By dusk, they had reached a small shack in the scrub. The cloaked figure gestured something unintelligible to the girl, took her parcel, and went inside. The girl merely nodded, turned back the way she came, and began to walk directly toward the patch of brush where Ty was hiding. As silently as he could, he moved to get out of her way, but as he turned, he froze. The girl was suddenly standing before him at the edge of the brush, hands folded at ease behind her back.
“Father wishes to know if you would like to keep your arms and legs,” she said in carefully enunciated, emotionless syllables. Ty bolted.
He made it scarcely ten feet before his legs went numb and collapsed under him. He pushed himself faceup, scrambling backward to see the girl approaching at a leisurely pace.
“He would like you to know that, by default, you would not, but you have met us on a fortunate night. He is willing to discuss the matter. May I invite you inside?”
Ty was at a loss for words to describe how little he wanted to enter that shack, but he still couldn’t feel his legs. Powerful magic was certainly involved, and he was quick enough to ascertain that any choice he had was illusory. Teeth grit, he nodded, and sensation returned abruptly to his limbs.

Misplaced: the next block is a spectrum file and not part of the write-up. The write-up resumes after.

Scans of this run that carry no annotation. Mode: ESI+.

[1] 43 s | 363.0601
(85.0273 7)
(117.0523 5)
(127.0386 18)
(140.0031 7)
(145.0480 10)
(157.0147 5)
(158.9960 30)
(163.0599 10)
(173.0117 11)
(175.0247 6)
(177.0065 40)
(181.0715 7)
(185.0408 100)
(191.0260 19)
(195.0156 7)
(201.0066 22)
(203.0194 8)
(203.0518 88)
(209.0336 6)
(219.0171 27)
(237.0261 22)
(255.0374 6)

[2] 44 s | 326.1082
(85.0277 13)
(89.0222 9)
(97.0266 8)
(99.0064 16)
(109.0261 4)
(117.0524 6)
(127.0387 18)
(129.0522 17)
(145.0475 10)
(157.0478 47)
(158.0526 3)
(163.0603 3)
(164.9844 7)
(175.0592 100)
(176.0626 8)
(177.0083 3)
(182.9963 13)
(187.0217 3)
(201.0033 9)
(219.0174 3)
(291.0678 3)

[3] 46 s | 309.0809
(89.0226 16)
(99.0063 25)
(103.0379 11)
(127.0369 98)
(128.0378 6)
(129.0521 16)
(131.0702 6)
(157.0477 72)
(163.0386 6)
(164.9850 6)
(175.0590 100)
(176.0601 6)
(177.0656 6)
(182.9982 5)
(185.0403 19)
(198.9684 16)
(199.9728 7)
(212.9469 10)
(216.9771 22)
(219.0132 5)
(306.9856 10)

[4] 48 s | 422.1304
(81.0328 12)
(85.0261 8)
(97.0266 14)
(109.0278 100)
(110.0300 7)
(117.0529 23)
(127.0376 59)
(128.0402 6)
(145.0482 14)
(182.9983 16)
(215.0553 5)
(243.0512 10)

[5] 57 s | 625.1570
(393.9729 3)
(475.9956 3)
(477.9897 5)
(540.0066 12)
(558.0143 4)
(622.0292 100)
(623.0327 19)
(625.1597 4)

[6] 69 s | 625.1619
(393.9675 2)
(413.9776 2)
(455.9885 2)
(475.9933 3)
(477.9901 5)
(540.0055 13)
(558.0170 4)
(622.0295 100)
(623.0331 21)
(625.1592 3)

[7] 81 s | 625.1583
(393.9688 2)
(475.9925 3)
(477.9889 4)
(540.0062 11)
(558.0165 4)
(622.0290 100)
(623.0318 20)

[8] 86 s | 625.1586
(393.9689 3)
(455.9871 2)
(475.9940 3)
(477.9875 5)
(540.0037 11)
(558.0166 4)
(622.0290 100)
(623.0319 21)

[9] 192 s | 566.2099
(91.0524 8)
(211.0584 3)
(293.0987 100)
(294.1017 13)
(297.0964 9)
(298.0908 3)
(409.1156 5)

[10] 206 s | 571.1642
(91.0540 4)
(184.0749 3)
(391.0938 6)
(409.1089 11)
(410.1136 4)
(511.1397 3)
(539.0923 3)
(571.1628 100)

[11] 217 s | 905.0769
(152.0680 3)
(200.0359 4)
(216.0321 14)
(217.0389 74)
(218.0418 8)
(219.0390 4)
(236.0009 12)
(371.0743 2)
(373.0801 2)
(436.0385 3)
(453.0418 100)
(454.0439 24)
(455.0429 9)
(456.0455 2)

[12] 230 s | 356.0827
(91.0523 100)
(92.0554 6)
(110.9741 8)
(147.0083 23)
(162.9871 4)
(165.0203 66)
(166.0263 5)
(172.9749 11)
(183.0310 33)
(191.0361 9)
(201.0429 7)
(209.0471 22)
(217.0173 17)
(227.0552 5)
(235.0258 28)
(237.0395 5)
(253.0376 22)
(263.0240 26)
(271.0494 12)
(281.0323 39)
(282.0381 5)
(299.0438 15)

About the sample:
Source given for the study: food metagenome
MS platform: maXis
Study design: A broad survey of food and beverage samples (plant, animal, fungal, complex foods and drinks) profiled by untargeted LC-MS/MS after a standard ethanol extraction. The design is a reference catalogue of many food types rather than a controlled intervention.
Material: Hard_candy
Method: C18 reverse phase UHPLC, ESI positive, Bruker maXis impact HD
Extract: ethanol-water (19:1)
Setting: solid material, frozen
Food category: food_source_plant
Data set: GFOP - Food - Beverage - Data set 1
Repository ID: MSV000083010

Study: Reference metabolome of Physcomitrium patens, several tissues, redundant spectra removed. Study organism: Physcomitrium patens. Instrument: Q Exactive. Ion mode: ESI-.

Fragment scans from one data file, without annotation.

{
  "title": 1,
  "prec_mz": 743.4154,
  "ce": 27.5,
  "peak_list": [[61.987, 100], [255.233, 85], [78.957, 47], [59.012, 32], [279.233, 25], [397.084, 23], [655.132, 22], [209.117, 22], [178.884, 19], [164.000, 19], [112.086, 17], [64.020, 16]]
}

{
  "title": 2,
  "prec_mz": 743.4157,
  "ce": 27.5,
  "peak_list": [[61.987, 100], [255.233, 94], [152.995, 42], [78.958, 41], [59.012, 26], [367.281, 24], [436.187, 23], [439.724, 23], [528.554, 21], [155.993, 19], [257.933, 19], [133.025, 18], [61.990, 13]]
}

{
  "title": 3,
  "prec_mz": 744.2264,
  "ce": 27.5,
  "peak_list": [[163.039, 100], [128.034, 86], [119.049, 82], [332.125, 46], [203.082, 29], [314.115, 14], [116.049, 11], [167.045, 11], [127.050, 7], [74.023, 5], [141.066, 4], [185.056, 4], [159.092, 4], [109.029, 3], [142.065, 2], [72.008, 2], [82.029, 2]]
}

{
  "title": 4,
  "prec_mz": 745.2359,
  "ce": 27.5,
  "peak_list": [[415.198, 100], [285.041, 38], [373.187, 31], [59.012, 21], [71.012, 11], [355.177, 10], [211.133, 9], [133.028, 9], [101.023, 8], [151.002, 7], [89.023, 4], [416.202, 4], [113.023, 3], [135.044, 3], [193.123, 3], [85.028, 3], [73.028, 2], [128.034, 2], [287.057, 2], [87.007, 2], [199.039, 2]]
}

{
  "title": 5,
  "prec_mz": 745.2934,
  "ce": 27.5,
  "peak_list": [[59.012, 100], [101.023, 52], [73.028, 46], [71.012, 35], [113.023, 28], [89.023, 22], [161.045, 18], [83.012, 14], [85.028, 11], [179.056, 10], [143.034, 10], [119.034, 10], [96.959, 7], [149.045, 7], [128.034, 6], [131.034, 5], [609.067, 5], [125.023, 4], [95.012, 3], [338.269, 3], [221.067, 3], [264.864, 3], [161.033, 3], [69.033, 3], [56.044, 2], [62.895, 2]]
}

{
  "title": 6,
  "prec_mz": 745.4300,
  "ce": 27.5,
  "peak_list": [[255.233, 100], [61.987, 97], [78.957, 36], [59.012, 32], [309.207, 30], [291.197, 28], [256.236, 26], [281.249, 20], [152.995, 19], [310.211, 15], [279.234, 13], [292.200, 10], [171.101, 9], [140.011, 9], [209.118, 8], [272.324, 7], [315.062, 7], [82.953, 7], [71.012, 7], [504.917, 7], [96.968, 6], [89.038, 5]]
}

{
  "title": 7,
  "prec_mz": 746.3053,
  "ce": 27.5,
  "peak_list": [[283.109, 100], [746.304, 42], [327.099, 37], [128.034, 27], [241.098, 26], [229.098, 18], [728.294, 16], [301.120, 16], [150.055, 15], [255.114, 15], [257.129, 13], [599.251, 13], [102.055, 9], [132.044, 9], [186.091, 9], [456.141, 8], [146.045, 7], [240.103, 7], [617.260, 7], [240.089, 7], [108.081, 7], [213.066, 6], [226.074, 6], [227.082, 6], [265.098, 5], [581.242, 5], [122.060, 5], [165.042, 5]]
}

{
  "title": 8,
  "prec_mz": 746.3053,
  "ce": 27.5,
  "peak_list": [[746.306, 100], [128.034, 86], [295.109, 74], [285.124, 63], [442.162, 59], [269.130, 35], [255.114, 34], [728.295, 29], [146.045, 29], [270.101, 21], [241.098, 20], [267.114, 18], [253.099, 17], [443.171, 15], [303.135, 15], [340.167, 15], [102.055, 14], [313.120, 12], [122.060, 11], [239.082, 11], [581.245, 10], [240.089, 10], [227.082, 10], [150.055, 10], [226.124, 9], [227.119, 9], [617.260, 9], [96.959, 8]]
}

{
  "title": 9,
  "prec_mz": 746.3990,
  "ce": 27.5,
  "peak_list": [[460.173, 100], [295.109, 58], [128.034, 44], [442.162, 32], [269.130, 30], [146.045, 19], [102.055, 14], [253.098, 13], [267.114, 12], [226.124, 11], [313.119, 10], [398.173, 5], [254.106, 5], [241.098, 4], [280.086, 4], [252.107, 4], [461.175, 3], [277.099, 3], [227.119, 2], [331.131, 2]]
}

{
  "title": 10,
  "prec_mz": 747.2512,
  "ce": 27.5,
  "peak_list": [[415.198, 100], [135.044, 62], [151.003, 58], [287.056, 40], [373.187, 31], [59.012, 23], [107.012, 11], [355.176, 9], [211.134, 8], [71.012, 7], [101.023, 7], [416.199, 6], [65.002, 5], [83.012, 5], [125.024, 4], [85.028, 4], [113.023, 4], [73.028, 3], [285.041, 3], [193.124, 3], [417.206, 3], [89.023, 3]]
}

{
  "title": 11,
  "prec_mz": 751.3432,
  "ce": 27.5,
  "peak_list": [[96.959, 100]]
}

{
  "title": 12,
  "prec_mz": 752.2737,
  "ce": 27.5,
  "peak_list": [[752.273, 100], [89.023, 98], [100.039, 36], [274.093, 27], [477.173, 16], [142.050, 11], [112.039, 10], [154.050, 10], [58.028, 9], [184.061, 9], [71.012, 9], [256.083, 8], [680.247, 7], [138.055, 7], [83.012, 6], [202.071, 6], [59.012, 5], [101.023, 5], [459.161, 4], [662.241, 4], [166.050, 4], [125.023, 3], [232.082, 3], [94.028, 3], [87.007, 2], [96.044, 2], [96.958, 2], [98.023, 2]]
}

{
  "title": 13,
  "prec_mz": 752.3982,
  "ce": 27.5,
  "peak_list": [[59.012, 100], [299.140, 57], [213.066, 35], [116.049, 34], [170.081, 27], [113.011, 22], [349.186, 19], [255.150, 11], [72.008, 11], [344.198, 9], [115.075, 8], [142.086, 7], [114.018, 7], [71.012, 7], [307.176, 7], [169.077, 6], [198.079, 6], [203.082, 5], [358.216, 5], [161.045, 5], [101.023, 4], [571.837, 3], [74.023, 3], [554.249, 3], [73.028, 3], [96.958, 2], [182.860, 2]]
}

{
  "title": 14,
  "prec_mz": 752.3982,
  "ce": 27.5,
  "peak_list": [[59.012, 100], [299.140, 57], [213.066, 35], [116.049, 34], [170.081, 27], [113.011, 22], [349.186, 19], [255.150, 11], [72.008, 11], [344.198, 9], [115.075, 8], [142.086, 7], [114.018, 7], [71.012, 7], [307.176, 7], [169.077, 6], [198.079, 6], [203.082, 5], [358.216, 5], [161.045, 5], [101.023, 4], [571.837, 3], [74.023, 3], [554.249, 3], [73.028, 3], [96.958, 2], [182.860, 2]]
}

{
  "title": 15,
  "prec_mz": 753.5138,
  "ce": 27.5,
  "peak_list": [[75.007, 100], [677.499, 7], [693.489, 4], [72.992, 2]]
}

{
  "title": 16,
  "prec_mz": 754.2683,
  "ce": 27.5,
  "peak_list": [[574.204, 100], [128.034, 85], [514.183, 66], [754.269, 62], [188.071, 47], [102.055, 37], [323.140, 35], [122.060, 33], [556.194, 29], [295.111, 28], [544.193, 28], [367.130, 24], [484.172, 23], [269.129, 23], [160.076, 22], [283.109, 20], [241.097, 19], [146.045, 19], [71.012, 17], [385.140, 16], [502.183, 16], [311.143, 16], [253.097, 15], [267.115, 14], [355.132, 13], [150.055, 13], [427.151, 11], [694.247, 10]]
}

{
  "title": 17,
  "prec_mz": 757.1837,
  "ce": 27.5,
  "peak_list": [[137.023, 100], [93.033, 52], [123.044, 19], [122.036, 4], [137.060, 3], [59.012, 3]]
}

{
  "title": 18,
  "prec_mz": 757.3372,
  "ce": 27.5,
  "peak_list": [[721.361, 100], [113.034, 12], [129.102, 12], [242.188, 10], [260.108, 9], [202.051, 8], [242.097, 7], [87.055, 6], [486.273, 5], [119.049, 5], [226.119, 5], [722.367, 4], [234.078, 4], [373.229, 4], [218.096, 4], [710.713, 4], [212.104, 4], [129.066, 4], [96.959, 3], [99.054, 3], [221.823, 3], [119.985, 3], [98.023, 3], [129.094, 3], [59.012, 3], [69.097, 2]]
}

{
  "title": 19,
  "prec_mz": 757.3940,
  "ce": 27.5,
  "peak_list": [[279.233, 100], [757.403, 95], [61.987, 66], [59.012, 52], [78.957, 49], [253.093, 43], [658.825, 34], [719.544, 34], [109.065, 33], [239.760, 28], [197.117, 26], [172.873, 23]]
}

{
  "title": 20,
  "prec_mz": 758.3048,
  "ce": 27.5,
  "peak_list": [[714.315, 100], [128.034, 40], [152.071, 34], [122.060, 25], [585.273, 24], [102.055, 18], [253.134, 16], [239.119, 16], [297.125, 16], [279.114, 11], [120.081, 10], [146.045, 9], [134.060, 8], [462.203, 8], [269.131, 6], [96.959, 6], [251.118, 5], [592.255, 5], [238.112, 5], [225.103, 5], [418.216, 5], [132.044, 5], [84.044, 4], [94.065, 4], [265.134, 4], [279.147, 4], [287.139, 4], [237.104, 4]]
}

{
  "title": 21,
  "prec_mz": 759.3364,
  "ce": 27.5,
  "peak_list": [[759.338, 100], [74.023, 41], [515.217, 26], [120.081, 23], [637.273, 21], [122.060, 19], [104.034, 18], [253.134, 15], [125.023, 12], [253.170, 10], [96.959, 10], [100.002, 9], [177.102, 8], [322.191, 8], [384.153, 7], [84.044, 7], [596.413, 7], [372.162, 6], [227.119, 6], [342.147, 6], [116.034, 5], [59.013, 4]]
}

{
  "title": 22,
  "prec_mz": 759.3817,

He climbed to his feet and followed warily as the girl led the way, unconcerned, almost carefree, to the shack. He paused periodically, testing her attention, looking for any opportunity to slip away, but each stop in his progress was met in kind–she would halt on the very same step, looking over her shoulder expectantly. No such luck, he noted with dampened dread.
She reached the door, opened it, beckoned him inside. He entered and waited. The cloaked figure stood over a small, spare hearth which he lit with a snap of his fingers and a pulse of mana.
By the firelight, Ty saw little luxury or comfort in the room: two tables–one piled with scrolls and codices, the other completely bare–two chairs, two narrow bedrolls tucked into a corner, and, to Ty’s horror, a pile of perfectly preserved, naked human corpses, eyes and mouths stitched shut. The cloaked man set his parcel upon the empty table and took a seat, pulling his hood from his face.
Ty swallowed. His visage was distressing–red chitinous scales formed plates, hornes, and spines, arranged around piercing yellow eyes in an…artistic impression of a human face. Moreover, though, it was distressingly familiar. The man spoke, opening his mouth of wicked, shining fangs:
“Do you know who I am?”
Ty did. The sobriquets marched, funerary, through his mind: the Citadel Stitcher, Favored General of the Bloodfish and the Roaches, the Eternal Dragon of the Westwood–or as the people of the Crossroads referred to him, simply “the Dragon”. Ty knew exactly who this was, and his cold paralysis was as much indication as the False God needed.
“Good,” he said, his maw approximating a smile. “Please have a seat. I require your assistance.”